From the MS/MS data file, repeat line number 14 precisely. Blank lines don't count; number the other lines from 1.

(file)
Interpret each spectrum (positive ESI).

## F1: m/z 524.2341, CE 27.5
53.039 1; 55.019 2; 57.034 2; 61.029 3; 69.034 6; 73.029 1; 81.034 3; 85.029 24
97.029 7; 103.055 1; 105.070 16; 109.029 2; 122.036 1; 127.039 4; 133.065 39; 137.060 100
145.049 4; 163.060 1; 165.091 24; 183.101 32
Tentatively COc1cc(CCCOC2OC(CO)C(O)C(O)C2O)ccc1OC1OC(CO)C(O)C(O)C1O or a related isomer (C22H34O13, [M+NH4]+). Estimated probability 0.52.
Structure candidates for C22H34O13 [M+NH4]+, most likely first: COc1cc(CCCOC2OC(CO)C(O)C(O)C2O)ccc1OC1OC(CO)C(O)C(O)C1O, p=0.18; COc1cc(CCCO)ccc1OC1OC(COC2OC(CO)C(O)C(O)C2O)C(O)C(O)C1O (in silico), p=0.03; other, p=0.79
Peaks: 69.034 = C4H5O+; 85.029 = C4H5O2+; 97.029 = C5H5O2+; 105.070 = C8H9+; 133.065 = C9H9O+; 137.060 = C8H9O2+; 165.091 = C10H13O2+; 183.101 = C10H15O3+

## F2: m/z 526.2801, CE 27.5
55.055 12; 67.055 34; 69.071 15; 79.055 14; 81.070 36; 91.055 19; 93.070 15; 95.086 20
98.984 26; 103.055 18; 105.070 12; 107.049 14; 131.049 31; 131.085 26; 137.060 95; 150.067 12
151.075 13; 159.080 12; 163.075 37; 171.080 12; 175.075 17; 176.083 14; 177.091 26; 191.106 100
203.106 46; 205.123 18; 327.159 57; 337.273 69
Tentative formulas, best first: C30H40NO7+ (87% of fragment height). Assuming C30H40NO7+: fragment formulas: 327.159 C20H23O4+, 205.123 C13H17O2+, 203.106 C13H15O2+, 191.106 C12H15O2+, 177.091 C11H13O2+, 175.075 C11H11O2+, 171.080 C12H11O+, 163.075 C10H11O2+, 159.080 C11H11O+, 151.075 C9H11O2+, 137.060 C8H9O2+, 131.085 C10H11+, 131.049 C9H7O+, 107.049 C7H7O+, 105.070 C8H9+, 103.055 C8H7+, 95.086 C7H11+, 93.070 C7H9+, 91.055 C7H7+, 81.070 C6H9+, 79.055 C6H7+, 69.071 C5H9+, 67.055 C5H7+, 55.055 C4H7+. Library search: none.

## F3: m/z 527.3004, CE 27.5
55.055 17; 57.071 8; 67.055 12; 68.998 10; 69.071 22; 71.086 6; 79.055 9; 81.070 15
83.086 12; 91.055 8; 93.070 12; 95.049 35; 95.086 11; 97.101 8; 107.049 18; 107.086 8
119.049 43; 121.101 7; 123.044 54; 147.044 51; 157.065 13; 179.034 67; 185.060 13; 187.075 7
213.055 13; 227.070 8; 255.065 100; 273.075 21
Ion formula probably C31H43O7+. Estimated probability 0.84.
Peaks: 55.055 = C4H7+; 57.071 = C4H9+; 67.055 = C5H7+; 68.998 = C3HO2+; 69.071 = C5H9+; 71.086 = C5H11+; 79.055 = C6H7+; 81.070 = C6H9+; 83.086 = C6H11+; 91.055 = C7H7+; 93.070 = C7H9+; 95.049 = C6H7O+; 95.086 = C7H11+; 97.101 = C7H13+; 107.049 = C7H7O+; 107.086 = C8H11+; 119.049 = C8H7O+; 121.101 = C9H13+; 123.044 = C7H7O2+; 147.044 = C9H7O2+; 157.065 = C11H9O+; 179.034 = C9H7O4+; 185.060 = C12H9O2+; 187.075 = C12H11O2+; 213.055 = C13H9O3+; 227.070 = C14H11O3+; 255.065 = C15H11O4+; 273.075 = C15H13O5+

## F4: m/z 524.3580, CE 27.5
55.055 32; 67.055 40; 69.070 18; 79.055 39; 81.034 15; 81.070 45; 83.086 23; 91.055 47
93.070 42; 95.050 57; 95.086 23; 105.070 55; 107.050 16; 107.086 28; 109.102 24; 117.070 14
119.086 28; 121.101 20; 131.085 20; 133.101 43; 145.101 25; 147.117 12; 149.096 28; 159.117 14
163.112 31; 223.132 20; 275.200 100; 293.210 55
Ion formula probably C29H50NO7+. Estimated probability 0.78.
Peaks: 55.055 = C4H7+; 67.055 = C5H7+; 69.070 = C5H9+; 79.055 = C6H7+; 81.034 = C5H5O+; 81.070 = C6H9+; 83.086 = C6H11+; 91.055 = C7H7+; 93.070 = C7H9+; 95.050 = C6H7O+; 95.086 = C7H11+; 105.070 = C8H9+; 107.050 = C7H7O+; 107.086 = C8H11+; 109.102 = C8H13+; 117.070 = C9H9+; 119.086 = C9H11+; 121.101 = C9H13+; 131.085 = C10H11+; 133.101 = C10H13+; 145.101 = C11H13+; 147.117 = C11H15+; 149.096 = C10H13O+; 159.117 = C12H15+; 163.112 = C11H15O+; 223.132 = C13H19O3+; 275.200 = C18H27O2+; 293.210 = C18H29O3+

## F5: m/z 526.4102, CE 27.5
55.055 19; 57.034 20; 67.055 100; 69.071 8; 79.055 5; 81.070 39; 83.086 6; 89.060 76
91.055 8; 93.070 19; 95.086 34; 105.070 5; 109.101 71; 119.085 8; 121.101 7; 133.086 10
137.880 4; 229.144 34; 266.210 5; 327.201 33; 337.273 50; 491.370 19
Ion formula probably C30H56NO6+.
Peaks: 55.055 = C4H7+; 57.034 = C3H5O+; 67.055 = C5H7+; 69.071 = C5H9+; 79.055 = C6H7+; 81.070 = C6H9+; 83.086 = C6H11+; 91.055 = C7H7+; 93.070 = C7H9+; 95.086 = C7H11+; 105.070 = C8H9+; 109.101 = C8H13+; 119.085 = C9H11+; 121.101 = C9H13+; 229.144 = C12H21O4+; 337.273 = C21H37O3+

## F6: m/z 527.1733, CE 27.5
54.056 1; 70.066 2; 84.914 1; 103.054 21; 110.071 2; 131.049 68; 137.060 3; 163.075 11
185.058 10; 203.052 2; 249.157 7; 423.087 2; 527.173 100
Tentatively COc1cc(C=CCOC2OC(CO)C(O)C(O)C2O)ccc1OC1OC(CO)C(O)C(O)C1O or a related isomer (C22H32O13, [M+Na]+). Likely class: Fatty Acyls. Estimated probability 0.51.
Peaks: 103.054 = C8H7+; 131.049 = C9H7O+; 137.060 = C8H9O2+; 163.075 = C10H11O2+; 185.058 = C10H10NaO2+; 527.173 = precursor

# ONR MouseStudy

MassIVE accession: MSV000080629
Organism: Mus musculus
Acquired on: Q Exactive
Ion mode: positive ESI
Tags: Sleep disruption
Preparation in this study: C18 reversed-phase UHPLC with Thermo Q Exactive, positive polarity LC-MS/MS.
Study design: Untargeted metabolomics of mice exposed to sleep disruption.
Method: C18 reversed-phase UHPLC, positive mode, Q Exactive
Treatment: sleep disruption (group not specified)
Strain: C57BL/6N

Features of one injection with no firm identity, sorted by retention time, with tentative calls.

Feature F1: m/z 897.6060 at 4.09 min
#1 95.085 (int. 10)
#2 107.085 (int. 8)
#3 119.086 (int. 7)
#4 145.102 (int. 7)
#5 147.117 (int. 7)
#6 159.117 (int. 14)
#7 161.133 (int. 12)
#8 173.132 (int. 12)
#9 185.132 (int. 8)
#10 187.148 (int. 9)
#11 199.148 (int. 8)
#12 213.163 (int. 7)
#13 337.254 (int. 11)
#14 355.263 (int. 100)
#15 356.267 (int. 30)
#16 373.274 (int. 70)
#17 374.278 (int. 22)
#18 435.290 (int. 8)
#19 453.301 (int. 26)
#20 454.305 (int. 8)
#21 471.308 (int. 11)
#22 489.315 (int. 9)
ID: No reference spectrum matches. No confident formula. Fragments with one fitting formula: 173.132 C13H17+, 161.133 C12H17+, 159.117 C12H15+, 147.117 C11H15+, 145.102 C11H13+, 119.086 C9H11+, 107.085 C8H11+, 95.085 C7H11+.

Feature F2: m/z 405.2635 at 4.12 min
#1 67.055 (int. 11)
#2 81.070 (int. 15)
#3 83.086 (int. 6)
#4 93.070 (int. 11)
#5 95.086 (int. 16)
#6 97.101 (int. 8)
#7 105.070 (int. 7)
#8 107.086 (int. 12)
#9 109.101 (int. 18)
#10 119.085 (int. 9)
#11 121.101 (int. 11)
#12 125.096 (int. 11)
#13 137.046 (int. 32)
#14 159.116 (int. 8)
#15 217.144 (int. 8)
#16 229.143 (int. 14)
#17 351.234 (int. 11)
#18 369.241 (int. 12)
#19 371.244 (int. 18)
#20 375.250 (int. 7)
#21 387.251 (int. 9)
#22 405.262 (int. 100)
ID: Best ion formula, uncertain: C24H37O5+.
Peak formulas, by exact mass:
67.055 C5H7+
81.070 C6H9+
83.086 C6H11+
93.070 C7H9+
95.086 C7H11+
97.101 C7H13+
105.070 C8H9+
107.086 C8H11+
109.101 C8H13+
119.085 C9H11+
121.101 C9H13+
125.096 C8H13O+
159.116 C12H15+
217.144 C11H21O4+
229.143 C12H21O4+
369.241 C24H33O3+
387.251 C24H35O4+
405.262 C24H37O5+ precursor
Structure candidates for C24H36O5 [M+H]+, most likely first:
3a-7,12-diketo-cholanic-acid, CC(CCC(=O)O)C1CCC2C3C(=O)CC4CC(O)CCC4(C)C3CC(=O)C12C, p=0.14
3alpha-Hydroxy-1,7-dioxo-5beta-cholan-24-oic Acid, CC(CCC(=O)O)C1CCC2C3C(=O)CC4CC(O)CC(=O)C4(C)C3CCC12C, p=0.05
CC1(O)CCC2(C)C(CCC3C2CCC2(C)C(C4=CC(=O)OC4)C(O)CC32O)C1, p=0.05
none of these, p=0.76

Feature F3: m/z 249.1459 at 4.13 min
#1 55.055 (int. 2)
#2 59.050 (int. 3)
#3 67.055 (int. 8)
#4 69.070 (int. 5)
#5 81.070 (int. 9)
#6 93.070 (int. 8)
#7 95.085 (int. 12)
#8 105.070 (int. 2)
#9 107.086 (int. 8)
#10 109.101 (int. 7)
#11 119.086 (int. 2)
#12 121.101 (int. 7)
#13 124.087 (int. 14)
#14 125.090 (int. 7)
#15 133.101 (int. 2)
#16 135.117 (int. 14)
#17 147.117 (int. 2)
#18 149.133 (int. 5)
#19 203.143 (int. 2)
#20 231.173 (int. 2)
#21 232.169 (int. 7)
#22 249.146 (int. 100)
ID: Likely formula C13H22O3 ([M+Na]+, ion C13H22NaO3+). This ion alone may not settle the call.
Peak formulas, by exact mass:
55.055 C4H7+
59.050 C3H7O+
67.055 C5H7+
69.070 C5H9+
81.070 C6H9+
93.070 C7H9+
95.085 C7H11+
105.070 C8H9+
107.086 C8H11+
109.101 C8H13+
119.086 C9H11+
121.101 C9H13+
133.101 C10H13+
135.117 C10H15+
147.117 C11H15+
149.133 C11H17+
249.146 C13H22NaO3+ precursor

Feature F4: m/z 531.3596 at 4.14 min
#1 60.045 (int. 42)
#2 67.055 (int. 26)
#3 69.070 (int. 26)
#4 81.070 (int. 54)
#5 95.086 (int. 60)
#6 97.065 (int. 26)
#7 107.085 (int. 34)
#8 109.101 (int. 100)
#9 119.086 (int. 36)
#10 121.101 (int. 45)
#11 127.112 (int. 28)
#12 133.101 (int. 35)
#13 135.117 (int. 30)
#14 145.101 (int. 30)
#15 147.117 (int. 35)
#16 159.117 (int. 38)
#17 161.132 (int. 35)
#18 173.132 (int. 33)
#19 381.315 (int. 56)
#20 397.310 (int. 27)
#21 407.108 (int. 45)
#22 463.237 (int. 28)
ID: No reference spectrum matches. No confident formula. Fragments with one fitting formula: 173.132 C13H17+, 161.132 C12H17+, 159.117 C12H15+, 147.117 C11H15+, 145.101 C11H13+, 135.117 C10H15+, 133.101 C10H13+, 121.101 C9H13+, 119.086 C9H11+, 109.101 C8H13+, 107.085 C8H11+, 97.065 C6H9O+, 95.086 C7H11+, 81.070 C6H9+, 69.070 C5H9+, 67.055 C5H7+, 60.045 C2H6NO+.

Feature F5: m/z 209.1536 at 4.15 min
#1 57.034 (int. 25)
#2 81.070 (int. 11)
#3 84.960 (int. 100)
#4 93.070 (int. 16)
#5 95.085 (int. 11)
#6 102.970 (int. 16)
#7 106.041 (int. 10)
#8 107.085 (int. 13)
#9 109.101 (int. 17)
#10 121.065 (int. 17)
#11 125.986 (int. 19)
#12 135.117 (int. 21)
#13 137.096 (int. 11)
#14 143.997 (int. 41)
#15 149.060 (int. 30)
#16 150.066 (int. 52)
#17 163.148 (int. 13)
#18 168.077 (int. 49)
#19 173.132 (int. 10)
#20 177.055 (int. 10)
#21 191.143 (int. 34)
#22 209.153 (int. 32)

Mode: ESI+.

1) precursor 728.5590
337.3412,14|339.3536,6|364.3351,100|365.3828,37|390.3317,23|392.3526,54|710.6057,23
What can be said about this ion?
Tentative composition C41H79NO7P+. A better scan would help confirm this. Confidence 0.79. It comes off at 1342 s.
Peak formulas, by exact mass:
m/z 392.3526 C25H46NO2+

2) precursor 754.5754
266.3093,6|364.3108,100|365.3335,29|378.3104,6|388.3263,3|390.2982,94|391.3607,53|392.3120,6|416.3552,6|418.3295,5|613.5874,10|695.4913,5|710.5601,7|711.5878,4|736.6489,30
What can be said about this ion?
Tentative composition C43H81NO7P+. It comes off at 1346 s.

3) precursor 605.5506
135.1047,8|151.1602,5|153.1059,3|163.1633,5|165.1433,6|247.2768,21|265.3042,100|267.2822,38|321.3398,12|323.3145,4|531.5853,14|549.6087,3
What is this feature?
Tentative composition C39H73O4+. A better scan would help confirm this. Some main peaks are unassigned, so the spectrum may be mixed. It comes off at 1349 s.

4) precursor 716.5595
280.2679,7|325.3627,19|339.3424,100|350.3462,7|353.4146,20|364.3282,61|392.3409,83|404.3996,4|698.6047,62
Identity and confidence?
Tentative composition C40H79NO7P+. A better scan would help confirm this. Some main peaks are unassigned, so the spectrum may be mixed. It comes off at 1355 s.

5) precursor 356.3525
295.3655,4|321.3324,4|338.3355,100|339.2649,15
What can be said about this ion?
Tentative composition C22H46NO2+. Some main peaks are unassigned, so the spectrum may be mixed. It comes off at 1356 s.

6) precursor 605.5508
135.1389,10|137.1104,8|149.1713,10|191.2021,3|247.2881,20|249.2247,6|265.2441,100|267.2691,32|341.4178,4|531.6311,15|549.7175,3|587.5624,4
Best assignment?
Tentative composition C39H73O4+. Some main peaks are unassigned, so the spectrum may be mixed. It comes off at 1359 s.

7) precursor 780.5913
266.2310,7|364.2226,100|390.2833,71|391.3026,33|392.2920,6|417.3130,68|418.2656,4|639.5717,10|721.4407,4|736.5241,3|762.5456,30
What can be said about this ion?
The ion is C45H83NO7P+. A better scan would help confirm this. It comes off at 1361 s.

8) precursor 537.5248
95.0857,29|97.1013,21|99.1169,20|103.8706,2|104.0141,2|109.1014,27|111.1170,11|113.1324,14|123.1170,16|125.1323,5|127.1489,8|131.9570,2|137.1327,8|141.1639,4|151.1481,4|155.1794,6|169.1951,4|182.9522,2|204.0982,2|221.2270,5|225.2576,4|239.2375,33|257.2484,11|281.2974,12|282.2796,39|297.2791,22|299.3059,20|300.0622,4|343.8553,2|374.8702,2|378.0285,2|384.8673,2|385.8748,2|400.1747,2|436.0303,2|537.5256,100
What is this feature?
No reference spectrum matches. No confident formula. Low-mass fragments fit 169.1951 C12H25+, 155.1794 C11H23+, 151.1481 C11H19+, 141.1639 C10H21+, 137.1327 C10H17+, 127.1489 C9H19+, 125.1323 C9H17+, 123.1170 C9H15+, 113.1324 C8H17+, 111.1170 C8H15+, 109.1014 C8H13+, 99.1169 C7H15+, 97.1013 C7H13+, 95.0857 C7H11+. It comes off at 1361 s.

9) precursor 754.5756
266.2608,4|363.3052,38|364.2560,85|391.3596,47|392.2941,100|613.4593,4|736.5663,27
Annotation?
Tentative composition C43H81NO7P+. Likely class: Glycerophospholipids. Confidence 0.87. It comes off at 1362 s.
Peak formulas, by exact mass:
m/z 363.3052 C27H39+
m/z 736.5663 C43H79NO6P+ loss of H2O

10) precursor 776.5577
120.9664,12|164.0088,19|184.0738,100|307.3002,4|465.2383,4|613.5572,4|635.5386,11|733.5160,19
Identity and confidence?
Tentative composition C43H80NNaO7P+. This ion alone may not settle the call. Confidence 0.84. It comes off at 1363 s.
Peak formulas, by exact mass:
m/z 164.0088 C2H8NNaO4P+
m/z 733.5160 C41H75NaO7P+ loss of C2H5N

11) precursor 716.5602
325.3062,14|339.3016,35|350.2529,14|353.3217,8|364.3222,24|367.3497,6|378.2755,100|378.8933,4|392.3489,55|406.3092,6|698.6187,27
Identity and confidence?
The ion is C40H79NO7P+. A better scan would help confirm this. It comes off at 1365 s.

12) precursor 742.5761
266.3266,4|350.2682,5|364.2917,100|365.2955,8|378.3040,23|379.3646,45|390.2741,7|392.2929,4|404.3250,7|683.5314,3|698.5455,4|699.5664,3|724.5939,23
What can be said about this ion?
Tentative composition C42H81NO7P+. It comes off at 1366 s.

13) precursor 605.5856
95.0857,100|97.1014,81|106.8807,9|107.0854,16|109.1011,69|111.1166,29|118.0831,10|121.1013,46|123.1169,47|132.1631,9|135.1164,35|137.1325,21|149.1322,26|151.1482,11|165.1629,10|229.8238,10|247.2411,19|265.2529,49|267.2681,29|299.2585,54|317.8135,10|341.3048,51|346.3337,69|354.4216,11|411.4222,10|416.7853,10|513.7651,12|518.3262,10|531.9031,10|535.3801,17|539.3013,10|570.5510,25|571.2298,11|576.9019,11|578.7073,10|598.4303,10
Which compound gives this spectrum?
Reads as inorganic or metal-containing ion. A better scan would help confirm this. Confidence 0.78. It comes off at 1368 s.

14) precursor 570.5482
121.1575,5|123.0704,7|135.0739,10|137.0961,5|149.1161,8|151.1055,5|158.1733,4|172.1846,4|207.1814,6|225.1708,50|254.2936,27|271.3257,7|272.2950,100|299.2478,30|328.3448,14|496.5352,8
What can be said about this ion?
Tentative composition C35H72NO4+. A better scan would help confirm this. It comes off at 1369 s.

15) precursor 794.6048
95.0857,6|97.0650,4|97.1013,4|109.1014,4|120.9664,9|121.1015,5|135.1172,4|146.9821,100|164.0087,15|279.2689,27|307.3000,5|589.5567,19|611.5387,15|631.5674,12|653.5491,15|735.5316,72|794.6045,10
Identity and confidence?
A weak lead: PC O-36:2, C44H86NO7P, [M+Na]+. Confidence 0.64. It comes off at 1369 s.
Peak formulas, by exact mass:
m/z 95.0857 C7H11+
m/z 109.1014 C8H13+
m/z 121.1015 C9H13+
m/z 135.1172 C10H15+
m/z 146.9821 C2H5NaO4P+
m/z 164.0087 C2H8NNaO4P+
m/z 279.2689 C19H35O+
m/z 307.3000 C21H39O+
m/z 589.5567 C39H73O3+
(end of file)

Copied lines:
Tentative formulas, best first: C30H40NO7+ (87% of fragment height). Assuming C30H40NO7+: fragment formulas: 327.159 C20H23O4+, 205.123 C13H17O2+, 203.106 C13H15O2+, 191.106 C12H15O2+, 177.091 C11H13O2+, 175.075 C11H11O2+, 171.080 C12H11O+, 163.075 C10H11O2+, 159.080 C11H11O+, 151.075 C9H11O2+, 137.060 C8H9O2+, 131.085 C10H11+, 131.049 C9H7O+, 107.049 C7H7O+, 105.070 C8H9+, 103.055 C8H7+, 95.086 C7H11+, 93.070 C7H9+, 91.055 C7H7+, 81.070 C6H9+, 79.055 C6H7+, 69.071 C5H9+, 67.055 C5H7+, 55.055 C4H7+. Library search: none.